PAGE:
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Foals are in the middle of what appears to be a total sound transformation, releasing part one of a two-part record featuring less indie, and more rock. Their show reflected the genre shift, and while at times it all felt foreign, the performance was undeniably tidy; they play like well-rehearsed professionals. Fan-favourites ‘My Number’ and ‘Mountain At My Gates’ admittedly seemed a little thrown to the side, though lucky viewers in the front few rows were rewarded with singer Andrew Mears’ crowd surfing.
Pond - Image © Kalem Horn
Saturday began with an early-afternoon taste of the west coast’s psychedelic underdogs, Pond singer Nick Allbrook’s face and chest completely covered in blue glitter. The show was a little kooky, the frontman bringing his theatrical performing a-game; new music stood strong beside better-known releases, ‘Burnt Out Star’, ‘Tasmania’, and ‘Daisy’ executed beautifully.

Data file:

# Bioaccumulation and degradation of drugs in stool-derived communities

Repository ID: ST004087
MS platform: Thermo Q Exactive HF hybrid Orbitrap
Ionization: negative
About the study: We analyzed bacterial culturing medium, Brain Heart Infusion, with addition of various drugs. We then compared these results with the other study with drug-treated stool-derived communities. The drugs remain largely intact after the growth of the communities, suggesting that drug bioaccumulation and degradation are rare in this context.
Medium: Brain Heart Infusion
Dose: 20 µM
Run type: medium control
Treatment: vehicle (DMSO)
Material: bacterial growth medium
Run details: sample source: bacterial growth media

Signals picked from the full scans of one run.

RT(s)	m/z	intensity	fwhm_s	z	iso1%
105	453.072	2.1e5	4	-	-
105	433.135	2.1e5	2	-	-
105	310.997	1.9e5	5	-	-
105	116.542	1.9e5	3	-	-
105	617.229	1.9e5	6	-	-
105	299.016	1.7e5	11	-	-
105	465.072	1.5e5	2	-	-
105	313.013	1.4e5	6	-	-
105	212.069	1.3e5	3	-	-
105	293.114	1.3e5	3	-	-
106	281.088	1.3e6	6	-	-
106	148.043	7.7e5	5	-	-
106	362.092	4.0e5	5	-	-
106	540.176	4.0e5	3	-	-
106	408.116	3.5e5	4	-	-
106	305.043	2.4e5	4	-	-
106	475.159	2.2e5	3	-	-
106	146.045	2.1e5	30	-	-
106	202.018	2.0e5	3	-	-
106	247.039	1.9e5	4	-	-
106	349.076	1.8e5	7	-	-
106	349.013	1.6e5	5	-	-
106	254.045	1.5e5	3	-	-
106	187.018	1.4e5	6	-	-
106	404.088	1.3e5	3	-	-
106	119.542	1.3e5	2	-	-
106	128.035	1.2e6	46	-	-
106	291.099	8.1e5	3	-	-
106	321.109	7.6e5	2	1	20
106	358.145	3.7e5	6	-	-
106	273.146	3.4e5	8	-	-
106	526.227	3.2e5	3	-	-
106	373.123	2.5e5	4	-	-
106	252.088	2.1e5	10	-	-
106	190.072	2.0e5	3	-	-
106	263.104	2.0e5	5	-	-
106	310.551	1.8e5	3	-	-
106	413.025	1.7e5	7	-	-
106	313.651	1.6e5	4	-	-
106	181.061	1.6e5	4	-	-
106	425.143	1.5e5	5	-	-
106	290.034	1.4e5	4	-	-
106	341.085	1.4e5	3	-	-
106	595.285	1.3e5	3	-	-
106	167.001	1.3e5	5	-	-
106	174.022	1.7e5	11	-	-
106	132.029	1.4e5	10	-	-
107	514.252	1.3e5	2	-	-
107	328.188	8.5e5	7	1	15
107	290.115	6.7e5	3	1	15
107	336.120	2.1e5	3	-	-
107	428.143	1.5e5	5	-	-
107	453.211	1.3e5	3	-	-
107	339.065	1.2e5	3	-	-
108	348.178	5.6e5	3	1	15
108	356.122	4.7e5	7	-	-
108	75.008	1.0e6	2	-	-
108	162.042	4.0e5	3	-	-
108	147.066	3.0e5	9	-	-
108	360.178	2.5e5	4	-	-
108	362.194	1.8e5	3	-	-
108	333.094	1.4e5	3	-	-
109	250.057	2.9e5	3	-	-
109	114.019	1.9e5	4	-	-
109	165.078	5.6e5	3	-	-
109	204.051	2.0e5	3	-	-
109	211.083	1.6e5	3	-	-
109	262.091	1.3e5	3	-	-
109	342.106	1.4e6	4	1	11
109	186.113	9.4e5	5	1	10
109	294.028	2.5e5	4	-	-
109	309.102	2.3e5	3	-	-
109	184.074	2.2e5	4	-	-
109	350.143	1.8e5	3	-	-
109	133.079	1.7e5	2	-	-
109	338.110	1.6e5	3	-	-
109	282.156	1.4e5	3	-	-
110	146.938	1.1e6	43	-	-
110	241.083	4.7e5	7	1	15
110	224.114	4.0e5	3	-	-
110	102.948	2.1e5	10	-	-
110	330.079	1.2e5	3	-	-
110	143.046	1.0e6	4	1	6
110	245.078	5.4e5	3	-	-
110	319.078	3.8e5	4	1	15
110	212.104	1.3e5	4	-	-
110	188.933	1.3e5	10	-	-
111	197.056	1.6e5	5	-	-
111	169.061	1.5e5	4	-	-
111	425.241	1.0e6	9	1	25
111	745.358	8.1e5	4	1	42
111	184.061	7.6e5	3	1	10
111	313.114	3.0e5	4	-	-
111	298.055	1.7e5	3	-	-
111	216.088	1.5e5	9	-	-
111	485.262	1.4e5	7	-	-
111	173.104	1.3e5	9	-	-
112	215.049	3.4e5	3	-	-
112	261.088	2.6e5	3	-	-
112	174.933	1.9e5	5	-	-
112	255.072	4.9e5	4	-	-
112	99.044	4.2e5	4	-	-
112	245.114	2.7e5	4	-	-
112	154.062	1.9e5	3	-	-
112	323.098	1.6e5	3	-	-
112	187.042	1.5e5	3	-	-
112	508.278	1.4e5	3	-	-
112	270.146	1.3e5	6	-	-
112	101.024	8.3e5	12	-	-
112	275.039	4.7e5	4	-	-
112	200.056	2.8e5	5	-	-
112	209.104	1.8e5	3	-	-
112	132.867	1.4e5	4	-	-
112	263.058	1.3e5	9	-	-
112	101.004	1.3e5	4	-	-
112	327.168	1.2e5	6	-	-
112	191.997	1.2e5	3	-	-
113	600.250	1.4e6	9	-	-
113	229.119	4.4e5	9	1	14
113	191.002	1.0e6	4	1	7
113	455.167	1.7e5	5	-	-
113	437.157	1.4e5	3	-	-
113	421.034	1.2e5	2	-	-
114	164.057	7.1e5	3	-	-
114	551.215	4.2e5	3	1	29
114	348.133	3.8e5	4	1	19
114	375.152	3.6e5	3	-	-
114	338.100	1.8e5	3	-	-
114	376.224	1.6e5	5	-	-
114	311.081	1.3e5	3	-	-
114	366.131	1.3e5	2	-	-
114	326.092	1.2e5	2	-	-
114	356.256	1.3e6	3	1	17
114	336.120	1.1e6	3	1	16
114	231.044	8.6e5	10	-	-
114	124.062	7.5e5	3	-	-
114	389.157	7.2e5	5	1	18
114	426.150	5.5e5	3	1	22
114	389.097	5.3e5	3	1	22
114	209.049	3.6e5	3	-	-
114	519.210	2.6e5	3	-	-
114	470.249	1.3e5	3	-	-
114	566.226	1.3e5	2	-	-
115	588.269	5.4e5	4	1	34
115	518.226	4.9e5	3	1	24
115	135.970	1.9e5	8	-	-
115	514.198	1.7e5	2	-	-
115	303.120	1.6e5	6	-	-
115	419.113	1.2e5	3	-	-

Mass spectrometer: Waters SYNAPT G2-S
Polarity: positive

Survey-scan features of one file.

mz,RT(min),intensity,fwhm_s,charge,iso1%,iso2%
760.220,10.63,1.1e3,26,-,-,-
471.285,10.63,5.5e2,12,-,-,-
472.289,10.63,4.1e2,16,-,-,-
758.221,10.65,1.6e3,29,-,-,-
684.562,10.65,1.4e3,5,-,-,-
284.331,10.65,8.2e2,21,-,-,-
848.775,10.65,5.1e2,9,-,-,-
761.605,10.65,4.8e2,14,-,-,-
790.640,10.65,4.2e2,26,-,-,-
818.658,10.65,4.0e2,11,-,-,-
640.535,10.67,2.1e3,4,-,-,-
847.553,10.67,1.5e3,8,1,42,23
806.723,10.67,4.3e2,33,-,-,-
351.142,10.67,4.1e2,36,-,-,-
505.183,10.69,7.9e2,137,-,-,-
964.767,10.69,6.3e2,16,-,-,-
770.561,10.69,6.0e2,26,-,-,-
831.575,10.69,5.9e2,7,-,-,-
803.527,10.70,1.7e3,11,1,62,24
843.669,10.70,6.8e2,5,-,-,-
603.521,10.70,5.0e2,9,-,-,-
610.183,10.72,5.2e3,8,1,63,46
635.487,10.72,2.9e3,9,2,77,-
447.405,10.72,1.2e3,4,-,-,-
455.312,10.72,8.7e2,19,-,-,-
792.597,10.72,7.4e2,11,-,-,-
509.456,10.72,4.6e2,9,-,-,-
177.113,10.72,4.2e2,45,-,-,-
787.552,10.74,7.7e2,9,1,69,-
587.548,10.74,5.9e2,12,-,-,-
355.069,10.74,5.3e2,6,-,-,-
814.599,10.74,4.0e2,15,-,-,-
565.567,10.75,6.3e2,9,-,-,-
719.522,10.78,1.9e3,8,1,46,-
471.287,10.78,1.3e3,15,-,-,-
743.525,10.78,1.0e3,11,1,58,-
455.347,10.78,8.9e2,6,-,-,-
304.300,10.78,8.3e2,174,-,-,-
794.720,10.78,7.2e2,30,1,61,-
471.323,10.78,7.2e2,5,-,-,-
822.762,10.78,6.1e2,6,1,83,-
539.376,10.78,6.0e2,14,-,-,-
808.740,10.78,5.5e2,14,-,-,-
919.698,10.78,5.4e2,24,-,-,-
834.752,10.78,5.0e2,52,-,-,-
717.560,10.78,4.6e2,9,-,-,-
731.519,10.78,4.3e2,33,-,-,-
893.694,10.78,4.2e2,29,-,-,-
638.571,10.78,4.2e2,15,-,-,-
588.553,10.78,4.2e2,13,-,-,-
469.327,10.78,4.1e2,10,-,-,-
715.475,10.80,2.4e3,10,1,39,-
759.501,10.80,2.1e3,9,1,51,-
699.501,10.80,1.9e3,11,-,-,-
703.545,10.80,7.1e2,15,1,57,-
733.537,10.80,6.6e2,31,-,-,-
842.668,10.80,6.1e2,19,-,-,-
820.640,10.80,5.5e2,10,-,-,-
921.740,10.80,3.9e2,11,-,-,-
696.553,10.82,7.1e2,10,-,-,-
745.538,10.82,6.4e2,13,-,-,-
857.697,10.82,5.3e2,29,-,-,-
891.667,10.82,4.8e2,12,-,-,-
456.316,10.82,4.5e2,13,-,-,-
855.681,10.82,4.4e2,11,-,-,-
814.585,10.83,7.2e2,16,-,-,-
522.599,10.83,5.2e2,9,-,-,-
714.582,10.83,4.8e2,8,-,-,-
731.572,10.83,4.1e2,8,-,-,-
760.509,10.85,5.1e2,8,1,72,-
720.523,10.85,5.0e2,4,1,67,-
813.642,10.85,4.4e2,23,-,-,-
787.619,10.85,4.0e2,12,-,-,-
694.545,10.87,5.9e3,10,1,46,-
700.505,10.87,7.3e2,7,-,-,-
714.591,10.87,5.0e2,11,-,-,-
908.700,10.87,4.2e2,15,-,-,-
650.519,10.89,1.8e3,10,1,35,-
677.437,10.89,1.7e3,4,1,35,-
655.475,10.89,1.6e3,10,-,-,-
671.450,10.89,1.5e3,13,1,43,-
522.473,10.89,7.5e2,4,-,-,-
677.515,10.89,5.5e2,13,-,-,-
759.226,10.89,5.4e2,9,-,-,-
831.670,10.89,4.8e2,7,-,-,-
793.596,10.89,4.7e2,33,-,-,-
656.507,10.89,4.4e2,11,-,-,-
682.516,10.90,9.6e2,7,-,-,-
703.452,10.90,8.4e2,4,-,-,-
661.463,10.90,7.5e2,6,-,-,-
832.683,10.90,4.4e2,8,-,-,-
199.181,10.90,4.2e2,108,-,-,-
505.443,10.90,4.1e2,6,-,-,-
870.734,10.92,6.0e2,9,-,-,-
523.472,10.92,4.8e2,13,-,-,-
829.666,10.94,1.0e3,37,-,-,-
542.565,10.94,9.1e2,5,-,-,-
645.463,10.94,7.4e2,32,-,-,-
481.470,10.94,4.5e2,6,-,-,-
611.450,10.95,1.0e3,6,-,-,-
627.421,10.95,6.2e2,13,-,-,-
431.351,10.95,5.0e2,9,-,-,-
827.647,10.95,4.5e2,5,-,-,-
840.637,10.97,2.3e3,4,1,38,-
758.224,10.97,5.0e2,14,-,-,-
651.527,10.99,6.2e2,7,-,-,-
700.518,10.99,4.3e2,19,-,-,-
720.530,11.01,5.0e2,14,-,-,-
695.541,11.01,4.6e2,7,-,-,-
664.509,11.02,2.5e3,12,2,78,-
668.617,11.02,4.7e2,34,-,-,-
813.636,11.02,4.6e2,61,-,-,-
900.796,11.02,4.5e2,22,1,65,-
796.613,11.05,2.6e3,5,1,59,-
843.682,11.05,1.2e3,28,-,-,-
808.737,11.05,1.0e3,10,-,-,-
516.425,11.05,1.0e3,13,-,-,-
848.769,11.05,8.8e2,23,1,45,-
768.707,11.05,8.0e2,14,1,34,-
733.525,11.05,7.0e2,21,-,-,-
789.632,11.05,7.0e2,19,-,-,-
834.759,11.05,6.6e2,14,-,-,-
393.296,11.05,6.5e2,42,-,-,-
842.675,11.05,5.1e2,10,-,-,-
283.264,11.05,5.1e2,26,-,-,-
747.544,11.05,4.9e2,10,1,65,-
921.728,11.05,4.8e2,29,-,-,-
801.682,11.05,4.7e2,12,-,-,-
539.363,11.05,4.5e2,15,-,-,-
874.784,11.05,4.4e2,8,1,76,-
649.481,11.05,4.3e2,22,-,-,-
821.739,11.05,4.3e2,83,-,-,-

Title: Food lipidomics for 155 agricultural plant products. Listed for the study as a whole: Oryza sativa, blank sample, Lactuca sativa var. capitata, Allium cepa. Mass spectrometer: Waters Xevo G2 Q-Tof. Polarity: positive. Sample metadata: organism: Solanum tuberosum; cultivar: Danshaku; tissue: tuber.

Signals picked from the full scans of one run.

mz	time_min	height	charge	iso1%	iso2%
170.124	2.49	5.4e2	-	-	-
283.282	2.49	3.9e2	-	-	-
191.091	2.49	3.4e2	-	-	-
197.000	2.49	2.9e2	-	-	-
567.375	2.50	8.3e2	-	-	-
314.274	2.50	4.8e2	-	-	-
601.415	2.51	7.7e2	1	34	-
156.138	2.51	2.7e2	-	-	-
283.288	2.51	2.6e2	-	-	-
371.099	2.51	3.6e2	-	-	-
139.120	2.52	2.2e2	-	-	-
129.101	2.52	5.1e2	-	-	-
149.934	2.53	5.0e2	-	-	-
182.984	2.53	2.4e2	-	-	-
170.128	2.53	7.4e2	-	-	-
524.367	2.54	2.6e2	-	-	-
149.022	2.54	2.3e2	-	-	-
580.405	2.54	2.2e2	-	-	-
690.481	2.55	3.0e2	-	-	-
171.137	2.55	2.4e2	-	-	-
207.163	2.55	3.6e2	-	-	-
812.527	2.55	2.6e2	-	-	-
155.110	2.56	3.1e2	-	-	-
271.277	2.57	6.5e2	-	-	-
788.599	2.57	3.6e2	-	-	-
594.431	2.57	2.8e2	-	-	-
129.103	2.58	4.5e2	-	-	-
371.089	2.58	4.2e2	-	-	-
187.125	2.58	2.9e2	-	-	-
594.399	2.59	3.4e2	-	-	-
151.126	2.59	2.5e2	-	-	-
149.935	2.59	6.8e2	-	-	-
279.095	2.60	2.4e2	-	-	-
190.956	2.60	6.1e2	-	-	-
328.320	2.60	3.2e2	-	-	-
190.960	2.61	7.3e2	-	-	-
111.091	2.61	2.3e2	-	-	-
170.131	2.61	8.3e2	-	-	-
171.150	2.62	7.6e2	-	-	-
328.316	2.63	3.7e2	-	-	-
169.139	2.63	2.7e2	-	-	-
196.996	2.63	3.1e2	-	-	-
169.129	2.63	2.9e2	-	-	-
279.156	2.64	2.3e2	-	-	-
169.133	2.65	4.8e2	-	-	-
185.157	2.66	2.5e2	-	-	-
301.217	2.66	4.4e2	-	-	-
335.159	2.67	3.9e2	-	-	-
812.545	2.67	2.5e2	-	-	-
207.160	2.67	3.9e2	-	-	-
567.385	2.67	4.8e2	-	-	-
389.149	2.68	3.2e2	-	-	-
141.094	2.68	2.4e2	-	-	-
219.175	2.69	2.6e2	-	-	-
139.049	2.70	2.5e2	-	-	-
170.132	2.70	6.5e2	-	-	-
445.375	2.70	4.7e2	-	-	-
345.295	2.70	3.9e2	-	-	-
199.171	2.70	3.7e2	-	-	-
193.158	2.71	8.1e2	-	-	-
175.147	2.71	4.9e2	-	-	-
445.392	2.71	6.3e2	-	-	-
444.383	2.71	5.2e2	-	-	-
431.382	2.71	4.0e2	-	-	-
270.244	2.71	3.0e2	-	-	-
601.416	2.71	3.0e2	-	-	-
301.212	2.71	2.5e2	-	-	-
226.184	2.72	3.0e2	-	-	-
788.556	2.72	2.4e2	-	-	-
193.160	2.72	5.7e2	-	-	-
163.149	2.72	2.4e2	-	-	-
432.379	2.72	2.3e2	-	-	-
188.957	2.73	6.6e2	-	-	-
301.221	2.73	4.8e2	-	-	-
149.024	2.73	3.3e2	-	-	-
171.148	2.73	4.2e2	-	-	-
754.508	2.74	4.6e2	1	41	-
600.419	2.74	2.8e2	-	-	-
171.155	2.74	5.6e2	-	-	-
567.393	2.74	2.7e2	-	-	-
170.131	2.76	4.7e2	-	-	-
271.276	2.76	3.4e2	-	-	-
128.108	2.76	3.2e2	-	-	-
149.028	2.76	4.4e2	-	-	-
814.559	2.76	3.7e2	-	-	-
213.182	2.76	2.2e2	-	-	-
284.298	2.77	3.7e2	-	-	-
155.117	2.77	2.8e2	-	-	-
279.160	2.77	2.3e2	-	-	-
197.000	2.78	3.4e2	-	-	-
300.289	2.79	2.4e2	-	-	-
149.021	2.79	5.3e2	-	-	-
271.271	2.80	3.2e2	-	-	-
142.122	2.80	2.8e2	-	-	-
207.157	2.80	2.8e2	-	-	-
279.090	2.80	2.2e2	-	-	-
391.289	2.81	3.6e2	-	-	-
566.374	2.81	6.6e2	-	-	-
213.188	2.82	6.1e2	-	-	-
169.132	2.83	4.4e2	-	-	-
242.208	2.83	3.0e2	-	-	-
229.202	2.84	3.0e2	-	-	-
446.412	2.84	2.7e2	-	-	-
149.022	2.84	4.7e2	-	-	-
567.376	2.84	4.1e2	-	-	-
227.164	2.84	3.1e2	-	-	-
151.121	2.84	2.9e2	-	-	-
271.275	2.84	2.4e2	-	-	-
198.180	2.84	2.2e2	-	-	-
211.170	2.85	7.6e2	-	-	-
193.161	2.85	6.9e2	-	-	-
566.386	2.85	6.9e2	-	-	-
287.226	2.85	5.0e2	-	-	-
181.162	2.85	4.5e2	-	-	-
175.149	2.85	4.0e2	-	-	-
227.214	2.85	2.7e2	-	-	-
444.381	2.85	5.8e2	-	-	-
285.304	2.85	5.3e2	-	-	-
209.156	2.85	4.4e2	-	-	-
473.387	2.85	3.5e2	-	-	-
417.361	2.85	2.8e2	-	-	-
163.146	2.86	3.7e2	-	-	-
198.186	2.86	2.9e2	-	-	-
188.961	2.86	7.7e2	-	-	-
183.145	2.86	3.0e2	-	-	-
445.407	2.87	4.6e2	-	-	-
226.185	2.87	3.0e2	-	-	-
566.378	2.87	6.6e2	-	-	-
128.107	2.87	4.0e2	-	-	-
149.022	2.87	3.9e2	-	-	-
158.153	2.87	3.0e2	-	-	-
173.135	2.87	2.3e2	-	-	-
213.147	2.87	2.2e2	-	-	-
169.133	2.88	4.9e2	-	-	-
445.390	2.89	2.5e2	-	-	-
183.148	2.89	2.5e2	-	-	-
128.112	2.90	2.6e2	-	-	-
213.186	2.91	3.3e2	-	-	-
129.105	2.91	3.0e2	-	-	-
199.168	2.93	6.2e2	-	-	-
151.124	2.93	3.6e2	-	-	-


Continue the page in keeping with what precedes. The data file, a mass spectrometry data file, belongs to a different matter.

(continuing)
Maribou State flooded the Mix Up Tent with their smooth-crooning hues at sunset – while a vocalist accompanied many of their tracks, the lyric-less compositions (‘Beginner’s Luck’ – a standout) allowed their impeccable production skills to shine.
I meandered to the Amphitheatre and sat on the hill to admire the incredible Ellie Rowsell of Wolf Alice; her no-sh.t attitude and stunning vocals were impossibly captivating. While originally, the high-streamed ‘Don’t Delete The Kisses’ was the only song I presumed to know, I was bowled over by a tirade of familiarity as the English band swept through ‘Beautifully Unconventional’, ‘Moaning Lisa Smile’, and ‘Bros’. While the singer is an obvious talent, the band as a package are a force to be reckoned with, balancing Shirley Manson (Garbage)-like rock and roll with delicate, thoughtfully-composed instrumentals.